Concern at rules inconsistency
I HAVE fully supported the restrictions in place, knowing that they are there to protect Tasmanians and keep us safe.
On Tuesday I went to see the Hurricanes play at UTAS and was disgusted at the lack of social distancing when strangers were sitting in the next seat, as well as directly in front and behind.
Then they had the nerve to display regular advertisements on the big screen encouraging social distancing.
How can our kids not be allowed to sit near Santa for a Christmas photo and a bunch of drunks can sit behind my children spilling beer everywhere, yelling and screen over the top of us?
We are not allowed to sit near each other in church, but it seems that it is OK for us to be near next to complete strangers.
I am happy to follow the rules that are there to keep us safe, but I think those making the rules need to wake up, be consistent and use some common sense.
Roslyn Kingston, Legana.
Why the Marinus secrecy?
THE notion that Marinus Link will create cheaper power prices for Tasmanians is shrouded in mystery and mistrust without exposing the business case.
If I go to the bank to start a new business without a business case, I would get told to go home and do my homework.
Even if the bank said "OK" I would have new monthly interest costs and operating costs from which the new business would have to cover.
Hence, if Tasmanians are to fund any portion of the Marinus Link Project our cost base will raise and clearly be funded out of Tasmanian power costs.
It's time for the government to come clean and release the business case to prove to Tasmanians the new business has the capacity to cover the new long-term cost base.
In the absence of that disclosure and the recognition that the quoted $3.5 billion project is more likely to be $5 billion plus based on their project track record, the only conclusion that can be made is that power prices will increase significantly.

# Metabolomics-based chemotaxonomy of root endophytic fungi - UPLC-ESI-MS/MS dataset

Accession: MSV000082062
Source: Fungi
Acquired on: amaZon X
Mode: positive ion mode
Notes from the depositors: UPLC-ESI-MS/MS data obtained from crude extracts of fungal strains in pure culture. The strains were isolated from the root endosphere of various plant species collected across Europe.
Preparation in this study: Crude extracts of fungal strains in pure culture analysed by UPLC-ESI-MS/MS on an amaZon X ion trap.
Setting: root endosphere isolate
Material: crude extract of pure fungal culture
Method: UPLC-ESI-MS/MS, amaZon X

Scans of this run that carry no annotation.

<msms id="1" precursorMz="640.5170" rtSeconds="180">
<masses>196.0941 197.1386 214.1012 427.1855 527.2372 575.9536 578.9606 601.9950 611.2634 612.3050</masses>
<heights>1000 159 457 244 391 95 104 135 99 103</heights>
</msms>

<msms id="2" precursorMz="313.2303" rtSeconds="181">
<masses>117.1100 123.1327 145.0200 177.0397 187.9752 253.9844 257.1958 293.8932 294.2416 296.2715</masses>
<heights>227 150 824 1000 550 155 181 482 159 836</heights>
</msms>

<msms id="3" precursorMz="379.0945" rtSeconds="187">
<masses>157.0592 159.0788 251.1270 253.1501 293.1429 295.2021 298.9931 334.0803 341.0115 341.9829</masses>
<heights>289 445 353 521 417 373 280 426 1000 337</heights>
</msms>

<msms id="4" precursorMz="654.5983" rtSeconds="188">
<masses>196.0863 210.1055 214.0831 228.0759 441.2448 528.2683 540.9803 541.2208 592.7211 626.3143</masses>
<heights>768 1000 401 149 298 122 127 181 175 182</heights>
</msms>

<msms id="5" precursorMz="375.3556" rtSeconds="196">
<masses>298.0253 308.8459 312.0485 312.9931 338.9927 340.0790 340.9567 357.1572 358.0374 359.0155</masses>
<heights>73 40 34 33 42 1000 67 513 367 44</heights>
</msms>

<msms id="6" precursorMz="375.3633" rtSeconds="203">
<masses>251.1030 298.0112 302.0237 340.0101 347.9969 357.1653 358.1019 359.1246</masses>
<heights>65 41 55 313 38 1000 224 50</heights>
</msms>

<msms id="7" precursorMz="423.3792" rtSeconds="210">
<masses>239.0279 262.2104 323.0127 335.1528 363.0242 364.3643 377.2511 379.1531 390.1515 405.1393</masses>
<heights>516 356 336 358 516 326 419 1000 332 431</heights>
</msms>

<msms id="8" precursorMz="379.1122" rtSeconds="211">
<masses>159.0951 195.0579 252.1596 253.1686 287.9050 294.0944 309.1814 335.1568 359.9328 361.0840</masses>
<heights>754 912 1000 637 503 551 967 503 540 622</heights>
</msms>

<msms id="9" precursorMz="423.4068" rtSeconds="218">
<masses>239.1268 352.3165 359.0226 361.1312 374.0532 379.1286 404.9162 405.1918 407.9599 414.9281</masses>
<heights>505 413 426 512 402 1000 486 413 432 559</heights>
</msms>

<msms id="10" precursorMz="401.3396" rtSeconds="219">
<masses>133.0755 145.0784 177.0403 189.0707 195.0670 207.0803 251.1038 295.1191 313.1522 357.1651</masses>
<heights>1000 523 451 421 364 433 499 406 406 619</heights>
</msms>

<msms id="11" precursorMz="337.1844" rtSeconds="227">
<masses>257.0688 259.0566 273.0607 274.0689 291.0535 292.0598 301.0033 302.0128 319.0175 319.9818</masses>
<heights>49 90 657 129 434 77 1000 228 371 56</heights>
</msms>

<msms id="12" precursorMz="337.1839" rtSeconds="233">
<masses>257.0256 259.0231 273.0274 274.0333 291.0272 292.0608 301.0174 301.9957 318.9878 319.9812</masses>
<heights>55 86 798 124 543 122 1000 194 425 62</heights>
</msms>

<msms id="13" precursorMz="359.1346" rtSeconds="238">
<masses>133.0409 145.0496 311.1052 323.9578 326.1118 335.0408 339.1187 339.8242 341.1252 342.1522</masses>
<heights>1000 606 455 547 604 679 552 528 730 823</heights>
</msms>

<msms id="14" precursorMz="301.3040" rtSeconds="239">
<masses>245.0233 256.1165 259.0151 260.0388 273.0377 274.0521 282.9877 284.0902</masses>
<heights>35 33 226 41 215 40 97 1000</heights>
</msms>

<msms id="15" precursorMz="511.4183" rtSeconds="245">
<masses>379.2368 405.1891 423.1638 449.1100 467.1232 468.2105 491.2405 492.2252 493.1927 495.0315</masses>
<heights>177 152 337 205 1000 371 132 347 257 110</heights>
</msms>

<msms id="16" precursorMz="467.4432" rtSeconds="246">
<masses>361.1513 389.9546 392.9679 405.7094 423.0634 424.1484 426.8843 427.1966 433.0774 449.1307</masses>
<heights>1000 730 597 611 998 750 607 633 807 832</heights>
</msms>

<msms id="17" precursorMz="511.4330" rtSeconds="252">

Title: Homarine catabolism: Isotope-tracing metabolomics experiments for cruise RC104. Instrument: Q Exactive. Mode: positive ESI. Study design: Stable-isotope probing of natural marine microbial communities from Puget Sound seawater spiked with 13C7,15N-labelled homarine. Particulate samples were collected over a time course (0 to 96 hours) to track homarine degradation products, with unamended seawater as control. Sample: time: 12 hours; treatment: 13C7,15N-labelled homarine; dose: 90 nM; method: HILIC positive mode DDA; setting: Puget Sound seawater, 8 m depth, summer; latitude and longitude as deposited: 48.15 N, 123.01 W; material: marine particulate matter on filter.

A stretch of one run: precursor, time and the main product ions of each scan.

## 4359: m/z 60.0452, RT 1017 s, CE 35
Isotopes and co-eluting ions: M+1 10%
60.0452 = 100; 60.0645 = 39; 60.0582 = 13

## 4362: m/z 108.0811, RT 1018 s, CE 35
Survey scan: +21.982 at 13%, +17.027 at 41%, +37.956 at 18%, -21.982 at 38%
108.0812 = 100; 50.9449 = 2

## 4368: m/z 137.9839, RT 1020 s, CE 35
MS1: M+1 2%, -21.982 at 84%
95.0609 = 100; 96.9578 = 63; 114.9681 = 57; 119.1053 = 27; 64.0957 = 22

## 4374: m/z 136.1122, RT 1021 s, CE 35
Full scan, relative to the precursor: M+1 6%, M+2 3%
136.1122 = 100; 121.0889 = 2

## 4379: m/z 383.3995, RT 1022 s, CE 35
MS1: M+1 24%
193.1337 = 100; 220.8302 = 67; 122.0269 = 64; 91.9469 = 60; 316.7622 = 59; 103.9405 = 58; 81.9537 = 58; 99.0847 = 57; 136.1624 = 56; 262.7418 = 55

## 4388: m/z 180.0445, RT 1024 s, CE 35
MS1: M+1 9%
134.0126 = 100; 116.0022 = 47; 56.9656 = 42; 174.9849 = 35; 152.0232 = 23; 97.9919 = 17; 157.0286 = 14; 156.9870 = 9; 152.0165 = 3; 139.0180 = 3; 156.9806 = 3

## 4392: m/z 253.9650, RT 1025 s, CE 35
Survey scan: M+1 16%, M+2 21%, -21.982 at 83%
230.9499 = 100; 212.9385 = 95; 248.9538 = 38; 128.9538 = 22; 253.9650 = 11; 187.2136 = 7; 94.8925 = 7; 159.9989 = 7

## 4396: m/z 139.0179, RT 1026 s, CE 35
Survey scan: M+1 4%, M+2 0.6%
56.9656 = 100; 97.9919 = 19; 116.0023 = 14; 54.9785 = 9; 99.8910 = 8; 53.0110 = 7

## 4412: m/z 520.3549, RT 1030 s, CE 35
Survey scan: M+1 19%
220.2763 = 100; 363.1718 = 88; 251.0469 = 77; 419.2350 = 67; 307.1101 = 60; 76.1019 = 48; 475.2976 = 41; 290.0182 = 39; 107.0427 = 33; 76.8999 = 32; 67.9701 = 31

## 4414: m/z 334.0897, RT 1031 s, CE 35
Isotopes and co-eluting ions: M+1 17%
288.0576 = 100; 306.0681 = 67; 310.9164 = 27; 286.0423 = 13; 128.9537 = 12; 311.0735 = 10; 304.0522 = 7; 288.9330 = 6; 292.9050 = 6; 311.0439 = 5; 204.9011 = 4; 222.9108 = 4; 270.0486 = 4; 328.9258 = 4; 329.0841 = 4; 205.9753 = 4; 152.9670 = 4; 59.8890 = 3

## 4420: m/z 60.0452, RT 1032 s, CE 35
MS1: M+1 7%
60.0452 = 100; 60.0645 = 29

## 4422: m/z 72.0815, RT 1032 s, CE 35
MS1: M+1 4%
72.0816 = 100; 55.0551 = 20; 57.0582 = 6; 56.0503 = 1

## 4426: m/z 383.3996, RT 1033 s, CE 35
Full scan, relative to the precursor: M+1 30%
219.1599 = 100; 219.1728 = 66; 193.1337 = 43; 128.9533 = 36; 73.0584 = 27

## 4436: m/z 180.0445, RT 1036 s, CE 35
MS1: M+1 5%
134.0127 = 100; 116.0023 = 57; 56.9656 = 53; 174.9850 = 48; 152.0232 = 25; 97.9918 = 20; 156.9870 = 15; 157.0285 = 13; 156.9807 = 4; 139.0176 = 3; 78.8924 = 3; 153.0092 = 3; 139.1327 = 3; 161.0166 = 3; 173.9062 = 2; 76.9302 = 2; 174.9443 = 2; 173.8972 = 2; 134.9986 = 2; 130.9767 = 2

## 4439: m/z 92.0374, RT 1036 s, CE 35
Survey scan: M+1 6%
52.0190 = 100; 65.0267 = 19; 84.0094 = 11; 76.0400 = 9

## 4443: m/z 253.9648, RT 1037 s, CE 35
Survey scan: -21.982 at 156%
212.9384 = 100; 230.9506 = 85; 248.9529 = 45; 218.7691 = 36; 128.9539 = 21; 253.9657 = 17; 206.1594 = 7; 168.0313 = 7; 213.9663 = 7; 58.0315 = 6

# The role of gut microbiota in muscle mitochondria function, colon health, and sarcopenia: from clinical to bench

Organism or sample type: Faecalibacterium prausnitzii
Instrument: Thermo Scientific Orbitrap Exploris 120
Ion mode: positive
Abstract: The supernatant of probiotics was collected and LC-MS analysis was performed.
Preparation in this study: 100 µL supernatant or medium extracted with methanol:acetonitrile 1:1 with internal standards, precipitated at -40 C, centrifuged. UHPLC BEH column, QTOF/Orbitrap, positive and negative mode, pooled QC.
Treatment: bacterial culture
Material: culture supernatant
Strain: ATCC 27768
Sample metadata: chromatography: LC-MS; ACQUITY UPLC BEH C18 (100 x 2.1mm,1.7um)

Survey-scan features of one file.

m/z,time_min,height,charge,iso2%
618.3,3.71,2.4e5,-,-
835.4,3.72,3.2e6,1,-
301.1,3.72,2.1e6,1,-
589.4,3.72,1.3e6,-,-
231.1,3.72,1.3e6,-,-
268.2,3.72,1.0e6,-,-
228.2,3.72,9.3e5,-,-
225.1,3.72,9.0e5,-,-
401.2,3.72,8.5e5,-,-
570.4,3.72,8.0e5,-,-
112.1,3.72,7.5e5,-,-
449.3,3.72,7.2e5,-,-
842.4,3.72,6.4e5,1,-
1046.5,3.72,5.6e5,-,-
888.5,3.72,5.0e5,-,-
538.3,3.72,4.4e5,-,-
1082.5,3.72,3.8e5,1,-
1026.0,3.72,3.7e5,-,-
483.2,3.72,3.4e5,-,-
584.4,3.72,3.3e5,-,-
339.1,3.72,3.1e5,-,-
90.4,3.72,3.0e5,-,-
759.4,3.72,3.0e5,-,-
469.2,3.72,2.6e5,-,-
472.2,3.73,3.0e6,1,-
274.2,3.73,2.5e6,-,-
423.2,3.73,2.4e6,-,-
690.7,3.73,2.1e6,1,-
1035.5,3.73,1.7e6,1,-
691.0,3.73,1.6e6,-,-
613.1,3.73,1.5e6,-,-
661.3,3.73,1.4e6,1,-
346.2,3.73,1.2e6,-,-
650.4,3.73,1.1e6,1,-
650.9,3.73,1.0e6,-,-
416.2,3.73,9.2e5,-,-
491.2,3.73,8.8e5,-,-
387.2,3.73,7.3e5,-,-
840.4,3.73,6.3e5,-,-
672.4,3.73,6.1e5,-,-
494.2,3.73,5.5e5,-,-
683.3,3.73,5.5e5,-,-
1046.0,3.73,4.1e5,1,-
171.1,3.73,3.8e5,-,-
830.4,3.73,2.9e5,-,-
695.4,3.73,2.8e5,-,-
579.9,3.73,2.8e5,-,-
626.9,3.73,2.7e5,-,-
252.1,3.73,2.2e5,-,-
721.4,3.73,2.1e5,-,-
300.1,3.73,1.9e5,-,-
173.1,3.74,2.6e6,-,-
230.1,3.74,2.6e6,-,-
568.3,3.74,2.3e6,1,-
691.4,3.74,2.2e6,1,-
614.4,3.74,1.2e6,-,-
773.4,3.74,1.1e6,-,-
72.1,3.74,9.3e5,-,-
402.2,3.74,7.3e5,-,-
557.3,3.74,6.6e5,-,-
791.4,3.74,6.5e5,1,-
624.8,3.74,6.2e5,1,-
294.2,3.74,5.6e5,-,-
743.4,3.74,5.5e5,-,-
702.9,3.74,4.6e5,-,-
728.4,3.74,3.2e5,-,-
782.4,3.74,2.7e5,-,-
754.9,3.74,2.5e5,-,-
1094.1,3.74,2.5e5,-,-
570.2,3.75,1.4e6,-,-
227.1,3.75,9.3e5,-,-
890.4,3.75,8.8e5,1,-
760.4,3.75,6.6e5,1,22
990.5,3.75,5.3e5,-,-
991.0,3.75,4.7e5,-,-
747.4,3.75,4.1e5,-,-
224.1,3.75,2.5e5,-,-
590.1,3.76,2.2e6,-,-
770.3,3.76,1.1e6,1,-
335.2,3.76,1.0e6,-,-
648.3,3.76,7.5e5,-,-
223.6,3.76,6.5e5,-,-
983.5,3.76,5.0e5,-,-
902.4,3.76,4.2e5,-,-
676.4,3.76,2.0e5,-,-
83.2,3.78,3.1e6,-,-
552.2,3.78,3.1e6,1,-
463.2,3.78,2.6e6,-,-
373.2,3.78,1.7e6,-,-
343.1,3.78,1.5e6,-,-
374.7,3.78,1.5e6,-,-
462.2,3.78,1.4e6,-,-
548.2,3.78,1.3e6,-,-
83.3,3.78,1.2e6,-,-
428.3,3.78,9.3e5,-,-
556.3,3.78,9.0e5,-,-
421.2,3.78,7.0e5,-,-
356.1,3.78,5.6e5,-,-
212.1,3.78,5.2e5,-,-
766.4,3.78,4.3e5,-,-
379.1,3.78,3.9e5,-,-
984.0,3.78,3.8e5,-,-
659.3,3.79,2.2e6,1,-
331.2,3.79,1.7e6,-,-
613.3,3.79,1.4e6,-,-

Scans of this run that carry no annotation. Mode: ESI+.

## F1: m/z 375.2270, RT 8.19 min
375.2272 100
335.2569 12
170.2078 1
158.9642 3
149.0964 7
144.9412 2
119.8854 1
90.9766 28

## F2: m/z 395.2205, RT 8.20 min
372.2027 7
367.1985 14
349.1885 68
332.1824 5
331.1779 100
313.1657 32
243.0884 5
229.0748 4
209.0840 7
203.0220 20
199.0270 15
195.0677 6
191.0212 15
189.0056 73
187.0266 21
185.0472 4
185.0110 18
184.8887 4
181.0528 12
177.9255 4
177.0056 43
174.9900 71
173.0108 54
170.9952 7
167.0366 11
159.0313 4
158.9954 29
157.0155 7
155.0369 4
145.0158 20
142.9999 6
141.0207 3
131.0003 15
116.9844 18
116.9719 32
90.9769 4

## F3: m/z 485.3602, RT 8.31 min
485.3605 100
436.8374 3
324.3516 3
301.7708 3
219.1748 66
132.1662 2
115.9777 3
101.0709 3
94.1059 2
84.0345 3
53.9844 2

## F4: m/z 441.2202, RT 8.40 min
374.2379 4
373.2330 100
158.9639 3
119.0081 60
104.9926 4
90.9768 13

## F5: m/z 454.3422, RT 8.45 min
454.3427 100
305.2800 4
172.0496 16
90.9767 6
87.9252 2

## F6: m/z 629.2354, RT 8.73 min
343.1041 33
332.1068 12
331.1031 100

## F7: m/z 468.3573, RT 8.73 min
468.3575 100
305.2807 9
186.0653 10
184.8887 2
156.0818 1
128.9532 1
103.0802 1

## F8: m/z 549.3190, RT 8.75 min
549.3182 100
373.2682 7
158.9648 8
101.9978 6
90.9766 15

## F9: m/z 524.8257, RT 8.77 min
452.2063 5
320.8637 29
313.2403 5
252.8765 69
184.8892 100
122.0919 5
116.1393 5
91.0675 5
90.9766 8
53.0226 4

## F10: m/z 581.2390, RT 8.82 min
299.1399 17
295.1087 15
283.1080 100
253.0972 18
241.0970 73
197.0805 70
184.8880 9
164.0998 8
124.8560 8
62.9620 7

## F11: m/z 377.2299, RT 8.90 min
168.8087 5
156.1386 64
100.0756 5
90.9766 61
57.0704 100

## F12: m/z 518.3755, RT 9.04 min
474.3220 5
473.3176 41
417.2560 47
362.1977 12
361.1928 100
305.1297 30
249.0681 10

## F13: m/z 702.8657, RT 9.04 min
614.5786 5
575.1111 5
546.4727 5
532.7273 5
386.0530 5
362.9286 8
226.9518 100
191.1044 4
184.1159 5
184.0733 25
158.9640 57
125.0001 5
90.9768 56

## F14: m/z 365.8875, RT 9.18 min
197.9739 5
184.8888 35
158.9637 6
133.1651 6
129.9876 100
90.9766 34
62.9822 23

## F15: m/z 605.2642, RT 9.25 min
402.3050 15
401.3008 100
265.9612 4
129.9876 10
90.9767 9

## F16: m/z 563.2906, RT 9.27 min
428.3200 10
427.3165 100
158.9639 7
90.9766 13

Mark Barnett, Launceston.
Merit to tailrace outflow relocation
I think the Tamar Yacht Club's push to get the power station's tailrace outflow relocated to near the Gorge bridge is an excellent idea.
A spokesperson from the Hydro has said that it wouldn't have much effect on the silt build up, but that is not the point.
The increased flow of fresh water would help flush out pollution making the yacht basin a much healthier place.
While it may not solve all the river's problems, it's a good start.
To the ever reluctant powers that be, hesitating to commit to anything I say, it can't be for a lack of funds, as there seems to be plenty of money to spend building a grand new university or replacing an ugly shopping mall with another just as boring and even more sterile.
Just do something.
Malcolm McCulloch, Pipers River.
Raise voice on welfare card
No doubt there were many readers that read the article examining some of the pitfalls of the Government's controversial cashless debit card scheme (The Examiner, December 15).
Hopefully, any individual who feels they will be negatively impacted if placed on the CDC will take the time, between now and the next federal election, to do their own research.
When the next election campaign commences, politely ask your local candidates their views and make your views known.
Then use your vote wisely.
The Liberal Party has always maintained the reason for implementing the CDC was to better the lives of welfare recipients.
Since the inception of the scheme, those placed on the CDC have been stigmatised, alienated and many have had issues paying their bills.
Surely Australians would expect their government to treat their citizens with a modicum of decency, whether they are welfare recipients or not. Shouldn't they?
Anthony Camino, Youngtown.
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